Lion - You've Got A Woman My good friend James Lee brought this to my birthday party, and put it on towards the end of the night at just the perfect time, when it sounded like scrumptious ice cream. Via Numero Group's "Eccentric Soul" series, this is a 1975 single out of the Netherlands. So groovy. "Woman, woman, woman..."
Tunng - Flatland An excellent return to form for Tunng, who's output has been spread out and spotty since Comments of the Inner Chorus (one of my "Essential Albums"). There's just no other band I've heard that can blend electronics and acoustic music so fluently - to the point where the two types of instruments (representing to very divergent technical approaches) start to cross each other. The electronics take on a certain tactility, and the guitar evinces an almost digital precision. Love it.
Rafiq Bhatia - Before Our Eyes I first heard of Bhatia from his guest spot on Heems' Eat Pray Thug (see August 2016). A technically virtuosic guitarist who, on this new album, largely buries that technical flare in rich arrangements and experimentation. The chords on this just drip with Radiohead influence, almost comically so, but it does make me wonder how much we'll be able to hold that against artists in the coming decades, as Radiohead's influence continues to flower. I wonder if it'll be like when people accuse bands of being influenced by the Beatles, and it's just kind of like, "Well, yeah..."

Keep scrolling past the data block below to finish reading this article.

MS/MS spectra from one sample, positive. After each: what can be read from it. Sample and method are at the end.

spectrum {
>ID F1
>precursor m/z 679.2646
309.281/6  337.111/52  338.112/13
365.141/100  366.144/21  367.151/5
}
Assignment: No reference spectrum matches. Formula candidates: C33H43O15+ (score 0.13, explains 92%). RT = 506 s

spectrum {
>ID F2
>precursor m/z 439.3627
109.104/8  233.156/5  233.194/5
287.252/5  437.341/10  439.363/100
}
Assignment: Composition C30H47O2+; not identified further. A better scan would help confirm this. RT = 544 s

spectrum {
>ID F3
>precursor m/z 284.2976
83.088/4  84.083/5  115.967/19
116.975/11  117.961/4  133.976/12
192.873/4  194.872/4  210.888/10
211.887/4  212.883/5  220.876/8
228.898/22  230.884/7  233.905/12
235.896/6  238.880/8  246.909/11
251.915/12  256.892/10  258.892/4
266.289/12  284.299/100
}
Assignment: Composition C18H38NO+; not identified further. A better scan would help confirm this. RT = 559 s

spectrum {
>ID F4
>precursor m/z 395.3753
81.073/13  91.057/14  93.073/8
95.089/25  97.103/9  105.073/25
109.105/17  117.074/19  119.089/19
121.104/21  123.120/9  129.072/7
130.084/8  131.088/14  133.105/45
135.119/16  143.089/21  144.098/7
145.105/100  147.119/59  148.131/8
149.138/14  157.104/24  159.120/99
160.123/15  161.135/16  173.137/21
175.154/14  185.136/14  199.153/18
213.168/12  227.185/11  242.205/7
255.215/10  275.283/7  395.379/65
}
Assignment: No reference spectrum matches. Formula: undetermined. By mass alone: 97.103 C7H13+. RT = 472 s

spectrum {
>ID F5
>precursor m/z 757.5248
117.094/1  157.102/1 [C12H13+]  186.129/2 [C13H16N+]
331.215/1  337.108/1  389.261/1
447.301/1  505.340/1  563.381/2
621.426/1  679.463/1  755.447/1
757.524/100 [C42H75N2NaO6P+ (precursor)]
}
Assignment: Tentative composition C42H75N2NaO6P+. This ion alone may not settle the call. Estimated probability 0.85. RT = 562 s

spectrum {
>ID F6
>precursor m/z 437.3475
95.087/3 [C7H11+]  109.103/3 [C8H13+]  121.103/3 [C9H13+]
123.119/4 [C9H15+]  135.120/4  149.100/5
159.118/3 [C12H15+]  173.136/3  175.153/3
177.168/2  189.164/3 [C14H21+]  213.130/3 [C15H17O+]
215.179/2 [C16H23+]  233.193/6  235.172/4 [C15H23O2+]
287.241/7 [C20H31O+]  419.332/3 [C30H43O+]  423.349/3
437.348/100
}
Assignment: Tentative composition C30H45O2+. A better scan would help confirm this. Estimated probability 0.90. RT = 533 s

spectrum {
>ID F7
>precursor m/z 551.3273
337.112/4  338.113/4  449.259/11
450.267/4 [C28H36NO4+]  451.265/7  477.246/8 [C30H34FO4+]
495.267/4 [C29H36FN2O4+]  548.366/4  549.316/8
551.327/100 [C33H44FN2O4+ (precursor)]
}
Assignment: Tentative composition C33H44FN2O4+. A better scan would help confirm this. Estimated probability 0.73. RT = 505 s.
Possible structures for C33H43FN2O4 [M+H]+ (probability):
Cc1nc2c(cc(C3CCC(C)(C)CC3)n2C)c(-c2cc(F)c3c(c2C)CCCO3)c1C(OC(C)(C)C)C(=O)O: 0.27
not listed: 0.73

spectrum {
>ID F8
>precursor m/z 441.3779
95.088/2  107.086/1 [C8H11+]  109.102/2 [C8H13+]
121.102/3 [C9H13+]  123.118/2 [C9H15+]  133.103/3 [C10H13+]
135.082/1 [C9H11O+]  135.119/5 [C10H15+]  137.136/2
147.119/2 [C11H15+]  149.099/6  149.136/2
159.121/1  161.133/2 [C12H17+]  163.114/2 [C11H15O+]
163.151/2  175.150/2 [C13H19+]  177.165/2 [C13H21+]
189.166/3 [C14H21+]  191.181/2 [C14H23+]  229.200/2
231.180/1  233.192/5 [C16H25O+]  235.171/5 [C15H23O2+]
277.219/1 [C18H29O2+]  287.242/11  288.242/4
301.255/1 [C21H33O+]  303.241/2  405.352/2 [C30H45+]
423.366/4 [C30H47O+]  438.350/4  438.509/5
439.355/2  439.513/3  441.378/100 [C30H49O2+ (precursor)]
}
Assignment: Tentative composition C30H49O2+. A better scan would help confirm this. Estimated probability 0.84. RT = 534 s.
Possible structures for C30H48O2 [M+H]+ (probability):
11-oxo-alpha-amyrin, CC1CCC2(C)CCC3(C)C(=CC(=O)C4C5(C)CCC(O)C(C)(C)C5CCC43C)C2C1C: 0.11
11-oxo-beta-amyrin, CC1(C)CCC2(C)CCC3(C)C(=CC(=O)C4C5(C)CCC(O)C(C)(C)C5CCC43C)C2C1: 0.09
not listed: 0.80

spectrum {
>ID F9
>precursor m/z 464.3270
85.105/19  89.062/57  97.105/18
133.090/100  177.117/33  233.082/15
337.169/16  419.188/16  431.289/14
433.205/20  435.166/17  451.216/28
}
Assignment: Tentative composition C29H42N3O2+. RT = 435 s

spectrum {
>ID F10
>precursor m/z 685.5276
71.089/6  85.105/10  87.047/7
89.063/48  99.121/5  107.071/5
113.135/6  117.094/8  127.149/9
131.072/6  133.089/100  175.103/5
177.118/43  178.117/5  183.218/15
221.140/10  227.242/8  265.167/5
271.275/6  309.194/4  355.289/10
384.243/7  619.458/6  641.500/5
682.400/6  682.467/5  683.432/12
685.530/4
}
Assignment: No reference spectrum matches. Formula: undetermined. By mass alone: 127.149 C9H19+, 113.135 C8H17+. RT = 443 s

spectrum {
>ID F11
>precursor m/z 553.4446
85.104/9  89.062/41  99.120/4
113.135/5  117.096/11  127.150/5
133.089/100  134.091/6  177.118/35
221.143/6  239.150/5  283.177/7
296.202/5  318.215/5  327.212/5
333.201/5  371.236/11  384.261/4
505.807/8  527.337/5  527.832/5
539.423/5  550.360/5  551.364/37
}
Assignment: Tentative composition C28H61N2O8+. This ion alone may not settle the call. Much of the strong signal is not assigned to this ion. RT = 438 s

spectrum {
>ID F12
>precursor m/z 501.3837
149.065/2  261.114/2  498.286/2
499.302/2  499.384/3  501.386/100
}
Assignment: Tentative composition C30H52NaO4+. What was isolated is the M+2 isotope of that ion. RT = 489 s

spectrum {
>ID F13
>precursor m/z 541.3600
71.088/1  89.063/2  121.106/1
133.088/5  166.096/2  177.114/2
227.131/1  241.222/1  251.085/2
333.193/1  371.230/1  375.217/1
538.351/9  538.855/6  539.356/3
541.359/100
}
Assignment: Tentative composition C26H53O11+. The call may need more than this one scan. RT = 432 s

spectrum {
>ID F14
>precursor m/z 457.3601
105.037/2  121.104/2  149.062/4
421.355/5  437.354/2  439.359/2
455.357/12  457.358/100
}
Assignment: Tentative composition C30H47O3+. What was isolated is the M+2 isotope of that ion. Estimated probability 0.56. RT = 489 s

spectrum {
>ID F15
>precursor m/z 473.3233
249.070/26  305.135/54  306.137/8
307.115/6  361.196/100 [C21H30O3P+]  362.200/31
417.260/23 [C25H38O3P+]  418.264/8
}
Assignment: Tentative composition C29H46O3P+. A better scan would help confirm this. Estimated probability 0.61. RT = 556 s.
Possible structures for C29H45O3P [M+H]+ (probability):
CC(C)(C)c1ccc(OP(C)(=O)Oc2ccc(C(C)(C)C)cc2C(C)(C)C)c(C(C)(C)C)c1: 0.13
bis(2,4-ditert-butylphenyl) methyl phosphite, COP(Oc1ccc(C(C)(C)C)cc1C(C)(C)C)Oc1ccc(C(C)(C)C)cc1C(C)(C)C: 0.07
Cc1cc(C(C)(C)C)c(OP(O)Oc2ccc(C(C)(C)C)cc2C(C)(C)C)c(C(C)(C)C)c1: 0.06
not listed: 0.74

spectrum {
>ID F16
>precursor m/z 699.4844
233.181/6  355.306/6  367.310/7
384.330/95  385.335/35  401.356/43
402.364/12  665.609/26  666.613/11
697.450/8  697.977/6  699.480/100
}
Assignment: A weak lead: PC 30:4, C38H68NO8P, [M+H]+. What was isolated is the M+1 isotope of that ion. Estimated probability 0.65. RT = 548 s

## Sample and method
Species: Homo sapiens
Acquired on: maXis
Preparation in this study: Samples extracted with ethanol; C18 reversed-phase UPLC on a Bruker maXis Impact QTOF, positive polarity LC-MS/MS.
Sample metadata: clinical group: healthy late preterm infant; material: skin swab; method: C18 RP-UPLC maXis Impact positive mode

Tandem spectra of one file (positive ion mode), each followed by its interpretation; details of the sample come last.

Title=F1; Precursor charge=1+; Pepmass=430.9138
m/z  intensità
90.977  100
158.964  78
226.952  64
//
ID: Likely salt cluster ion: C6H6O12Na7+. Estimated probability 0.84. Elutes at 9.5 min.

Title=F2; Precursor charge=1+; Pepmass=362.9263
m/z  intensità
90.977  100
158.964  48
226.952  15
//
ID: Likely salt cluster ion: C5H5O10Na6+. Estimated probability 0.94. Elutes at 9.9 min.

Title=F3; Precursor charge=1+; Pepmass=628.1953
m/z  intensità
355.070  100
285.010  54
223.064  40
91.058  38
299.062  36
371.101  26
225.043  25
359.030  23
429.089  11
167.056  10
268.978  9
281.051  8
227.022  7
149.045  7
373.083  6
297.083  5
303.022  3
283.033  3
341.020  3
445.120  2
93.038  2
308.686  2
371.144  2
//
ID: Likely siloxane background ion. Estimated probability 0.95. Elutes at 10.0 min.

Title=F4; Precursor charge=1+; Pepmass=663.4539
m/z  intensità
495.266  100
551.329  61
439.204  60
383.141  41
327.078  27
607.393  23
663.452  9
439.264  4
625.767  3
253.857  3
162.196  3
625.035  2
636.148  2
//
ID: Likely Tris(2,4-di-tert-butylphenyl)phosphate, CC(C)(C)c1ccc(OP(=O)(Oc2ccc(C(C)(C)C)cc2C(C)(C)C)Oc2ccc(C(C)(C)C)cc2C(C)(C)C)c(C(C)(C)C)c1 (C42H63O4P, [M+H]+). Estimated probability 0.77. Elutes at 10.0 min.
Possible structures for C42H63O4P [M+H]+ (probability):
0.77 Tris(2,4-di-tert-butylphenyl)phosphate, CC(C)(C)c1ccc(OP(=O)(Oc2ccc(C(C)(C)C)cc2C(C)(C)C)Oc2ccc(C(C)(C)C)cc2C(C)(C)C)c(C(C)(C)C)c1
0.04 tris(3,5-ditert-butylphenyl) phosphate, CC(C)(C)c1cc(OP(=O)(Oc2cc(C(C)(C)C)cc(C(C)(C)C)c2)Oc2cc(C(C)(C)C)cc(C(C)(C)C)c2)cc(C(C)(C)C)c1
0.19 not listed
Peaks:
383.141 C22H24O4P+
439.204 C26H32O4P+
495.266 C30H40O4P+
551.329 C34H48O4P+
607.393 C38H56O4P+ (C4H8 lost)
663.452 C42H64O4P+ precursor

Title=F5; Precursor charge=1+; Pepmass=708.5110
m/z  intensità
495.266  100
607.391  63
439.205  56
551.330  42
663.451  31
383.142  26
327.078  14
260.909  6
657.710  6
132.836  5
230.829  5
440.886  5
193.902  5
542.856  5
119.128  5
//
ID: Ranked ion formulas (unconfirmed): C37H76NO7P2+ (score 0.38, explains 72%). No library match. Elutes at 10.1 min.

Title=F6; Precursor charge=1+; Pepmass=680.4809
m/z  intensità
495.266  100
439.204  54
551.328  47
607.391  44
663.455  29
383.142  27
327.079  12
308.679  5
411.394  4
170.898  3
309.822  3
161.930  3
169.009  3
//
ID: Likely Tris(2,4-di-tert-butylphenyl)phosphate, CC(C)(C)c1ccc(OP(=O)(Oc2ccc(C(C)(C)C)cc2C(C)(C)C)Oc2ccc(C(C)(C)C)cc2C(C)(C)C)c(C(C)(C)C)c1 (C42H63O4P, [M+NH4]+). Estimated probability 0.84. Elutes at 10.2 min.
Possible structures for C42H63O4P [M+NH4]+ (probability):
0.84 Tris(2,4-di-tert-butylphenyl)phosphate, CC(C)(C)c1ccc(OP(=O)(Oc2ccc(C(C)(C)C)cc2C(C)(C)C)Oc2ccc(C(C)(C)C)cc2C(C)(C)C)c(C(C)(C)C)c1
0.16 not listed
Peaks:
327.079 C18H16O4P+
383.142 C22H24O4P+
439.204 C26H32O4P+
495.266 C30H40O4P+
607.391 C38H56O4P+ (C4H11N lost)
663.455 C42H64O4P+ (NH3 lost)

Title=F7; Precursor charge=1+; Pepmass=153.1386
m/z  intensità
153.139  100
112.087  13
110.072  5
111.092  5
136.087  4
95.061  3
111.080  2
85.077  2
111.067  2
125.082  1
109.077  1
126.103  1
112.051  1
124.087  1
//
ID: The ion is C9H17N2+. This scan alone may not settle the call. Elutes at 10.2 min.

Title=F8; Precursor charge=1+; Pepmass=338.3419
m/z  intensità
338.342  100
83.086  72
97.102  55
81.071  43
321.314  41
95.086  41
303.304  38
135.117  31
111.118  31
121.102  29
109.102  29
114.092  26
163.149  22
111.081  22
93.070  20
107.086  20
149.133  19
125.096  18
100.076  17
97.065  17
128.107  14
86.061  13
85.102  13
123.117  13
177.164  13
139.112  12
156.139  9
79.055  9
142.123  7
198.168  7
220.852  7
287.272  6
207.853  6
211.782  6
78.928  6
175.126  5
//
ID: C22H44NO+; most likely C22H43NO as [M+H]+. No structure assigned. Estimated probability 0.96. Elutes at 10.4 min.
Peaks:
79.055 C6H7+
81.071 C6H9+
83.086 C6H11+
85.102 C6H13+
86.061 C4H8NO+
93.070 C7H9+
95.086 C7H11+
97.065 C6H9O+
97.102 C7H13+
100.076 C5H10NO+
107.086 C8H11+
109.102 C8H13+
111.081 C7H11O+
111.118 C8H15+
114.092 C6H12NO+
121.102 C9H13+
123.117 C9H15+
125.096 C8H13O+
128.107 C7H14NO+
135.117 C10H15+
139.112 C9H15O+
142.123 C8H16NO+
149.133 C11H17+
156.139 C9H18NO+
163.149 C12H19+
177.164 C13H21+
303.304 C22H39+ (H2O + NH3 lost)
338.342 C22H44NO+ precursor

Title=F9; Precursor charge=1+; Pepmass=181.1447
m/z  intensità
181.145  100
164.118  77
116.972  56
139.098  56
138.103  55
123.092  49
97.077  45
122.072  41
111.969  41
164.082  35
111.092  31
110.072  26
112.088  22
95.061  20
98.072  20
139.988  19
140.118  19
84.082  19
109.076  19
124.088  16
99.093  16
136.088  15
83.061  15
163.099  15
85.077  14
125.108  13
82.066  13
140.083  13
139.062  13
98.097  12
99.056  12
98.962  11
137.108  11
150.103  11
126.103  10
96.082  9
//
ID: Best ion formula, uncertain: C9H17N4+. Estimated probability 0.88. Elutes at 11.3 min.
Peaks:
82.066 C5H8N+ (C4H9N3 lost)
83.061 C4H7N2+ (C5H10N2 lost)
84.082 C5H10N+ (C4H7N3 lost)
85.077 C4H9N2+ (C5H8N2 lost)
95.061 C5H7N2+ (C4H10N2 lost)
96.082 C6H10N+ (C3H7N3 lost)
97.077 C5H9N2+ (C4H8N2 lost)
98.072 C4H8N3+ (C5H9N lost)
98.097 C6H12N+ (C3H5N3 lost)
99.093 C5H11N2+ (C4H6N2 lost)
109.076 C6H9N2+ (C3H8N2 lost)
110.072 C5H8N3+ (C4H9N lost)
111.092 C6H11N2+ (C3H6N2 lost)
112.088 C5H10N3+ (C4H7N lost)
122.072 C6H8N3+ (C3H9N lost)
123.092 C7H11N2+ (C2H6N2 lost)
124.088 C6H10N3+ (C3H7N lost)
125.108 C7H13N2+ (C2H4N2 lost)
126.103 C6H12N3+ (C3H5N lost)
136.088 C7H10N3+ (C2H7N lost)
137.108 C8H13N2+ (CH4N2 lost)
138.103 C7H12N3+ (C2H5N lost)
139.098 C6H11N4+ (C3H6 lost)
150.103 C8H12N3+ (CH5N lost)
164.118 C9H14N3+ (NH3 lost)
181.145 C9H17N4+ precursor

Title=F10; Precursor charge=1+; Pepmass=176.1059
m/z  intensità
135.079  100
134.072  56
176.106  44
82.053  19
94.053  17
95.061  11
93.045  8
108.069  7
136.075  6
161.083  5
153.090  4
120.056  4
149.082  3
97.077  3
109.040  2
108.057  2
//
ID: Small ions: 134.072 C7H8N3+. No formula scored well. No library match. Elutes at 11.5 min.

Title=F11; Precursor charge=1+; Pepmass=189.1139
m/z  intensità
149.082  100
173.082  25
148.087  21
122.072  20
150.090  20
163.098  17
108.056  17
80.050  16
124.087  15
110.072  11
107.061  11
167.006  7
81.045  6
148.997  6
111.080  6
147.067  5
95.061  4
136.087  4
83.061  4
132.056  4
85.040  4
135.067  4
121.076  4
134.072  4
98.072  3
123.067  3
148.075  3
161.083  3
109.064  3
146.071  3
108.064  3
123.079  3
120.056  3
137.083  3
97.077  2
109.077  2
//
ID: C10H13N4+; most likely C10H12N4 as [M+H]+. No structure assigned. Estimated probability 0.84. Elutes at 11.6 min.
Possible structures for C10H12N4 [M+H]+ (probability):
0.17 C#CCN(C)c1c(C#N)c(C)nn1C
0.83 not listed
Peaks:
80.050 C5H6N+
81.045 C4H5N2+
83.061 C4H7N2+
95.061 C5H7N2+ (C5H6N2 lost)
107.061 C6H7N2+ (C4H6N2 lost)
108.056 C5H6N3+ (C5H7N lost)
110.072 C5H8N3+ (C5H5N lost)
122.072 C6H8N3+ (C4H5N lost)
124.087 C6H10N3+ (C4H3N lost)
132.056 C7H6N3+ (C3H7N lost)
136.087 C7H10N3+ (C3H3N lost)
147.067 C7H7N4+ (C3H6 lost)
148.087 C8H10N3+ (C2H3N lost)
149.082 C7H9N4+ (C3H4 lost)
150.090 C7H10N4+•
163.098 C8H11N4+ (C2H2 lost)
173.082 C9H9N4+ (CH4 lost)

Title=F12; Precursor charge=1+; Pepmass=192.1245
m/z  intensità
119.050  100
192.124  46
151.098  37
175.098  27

Mahmoud Guinia - Sadati Houma El Bouhala & Natural Information Society & Bitchin Bajas - Anemometer Scouring the recently-announced Pitchfork Festival line-up for this year produced a reaction of "Oh, come on, really?" backed with "Who the hell is that?" I'd read about Joshua Abrams' Natural Information Society over the last few years - how it's his attempt to build on gnawa music. But, I never really knew what the hell gnawa music was. Well, here it is. Highly trancelike music from the Hausa people of North Africa. This isn't music for all occasions, but it's pretty easy to feel how perfect Guinia's singing and guembri playing would be for the all-night rituals at the heart of gnawa practice.
Abrams, trained as a jazz bassist, transports the guembri (a kind of proto-bass) into a western "drone" context, exemplified by this 2015 collaboration with Chicago drone masters Bitchin' Bajas. This is going to be one trippy Pitchfork set, for sure - and I wager will be very different depending on what time of the day they get programmed.
Gyedu-Blay Ambolley - The Simigwa A classic jam from the Ghanaian legend, which established a whole sub-genre of Ghanaian highlife music.
The Shins - The Fear & Los Lobos - The Fear Complicating the already twisted relationship between the two versions of the Shins' most recent album, is Los Lobos' cover of those albums' "The Fear." Here are two versions of that song, neither the original. First, the Shins essentially covering their own song, taking an incredible amount of liberty - to the point where it's nearly unrecognizable. Then Los Lobos' quite faithful rendering of the original, which itself sounds like it could be a Los Lobos song. Wonderful confusion.
Ebo Taylor - Will You Promise Finally, an incredibly irresistable bite of sweets from another Ghanaian legend. Someone in the Daptone solar system needs to cover this. Would have been perfect for The Frightnrs.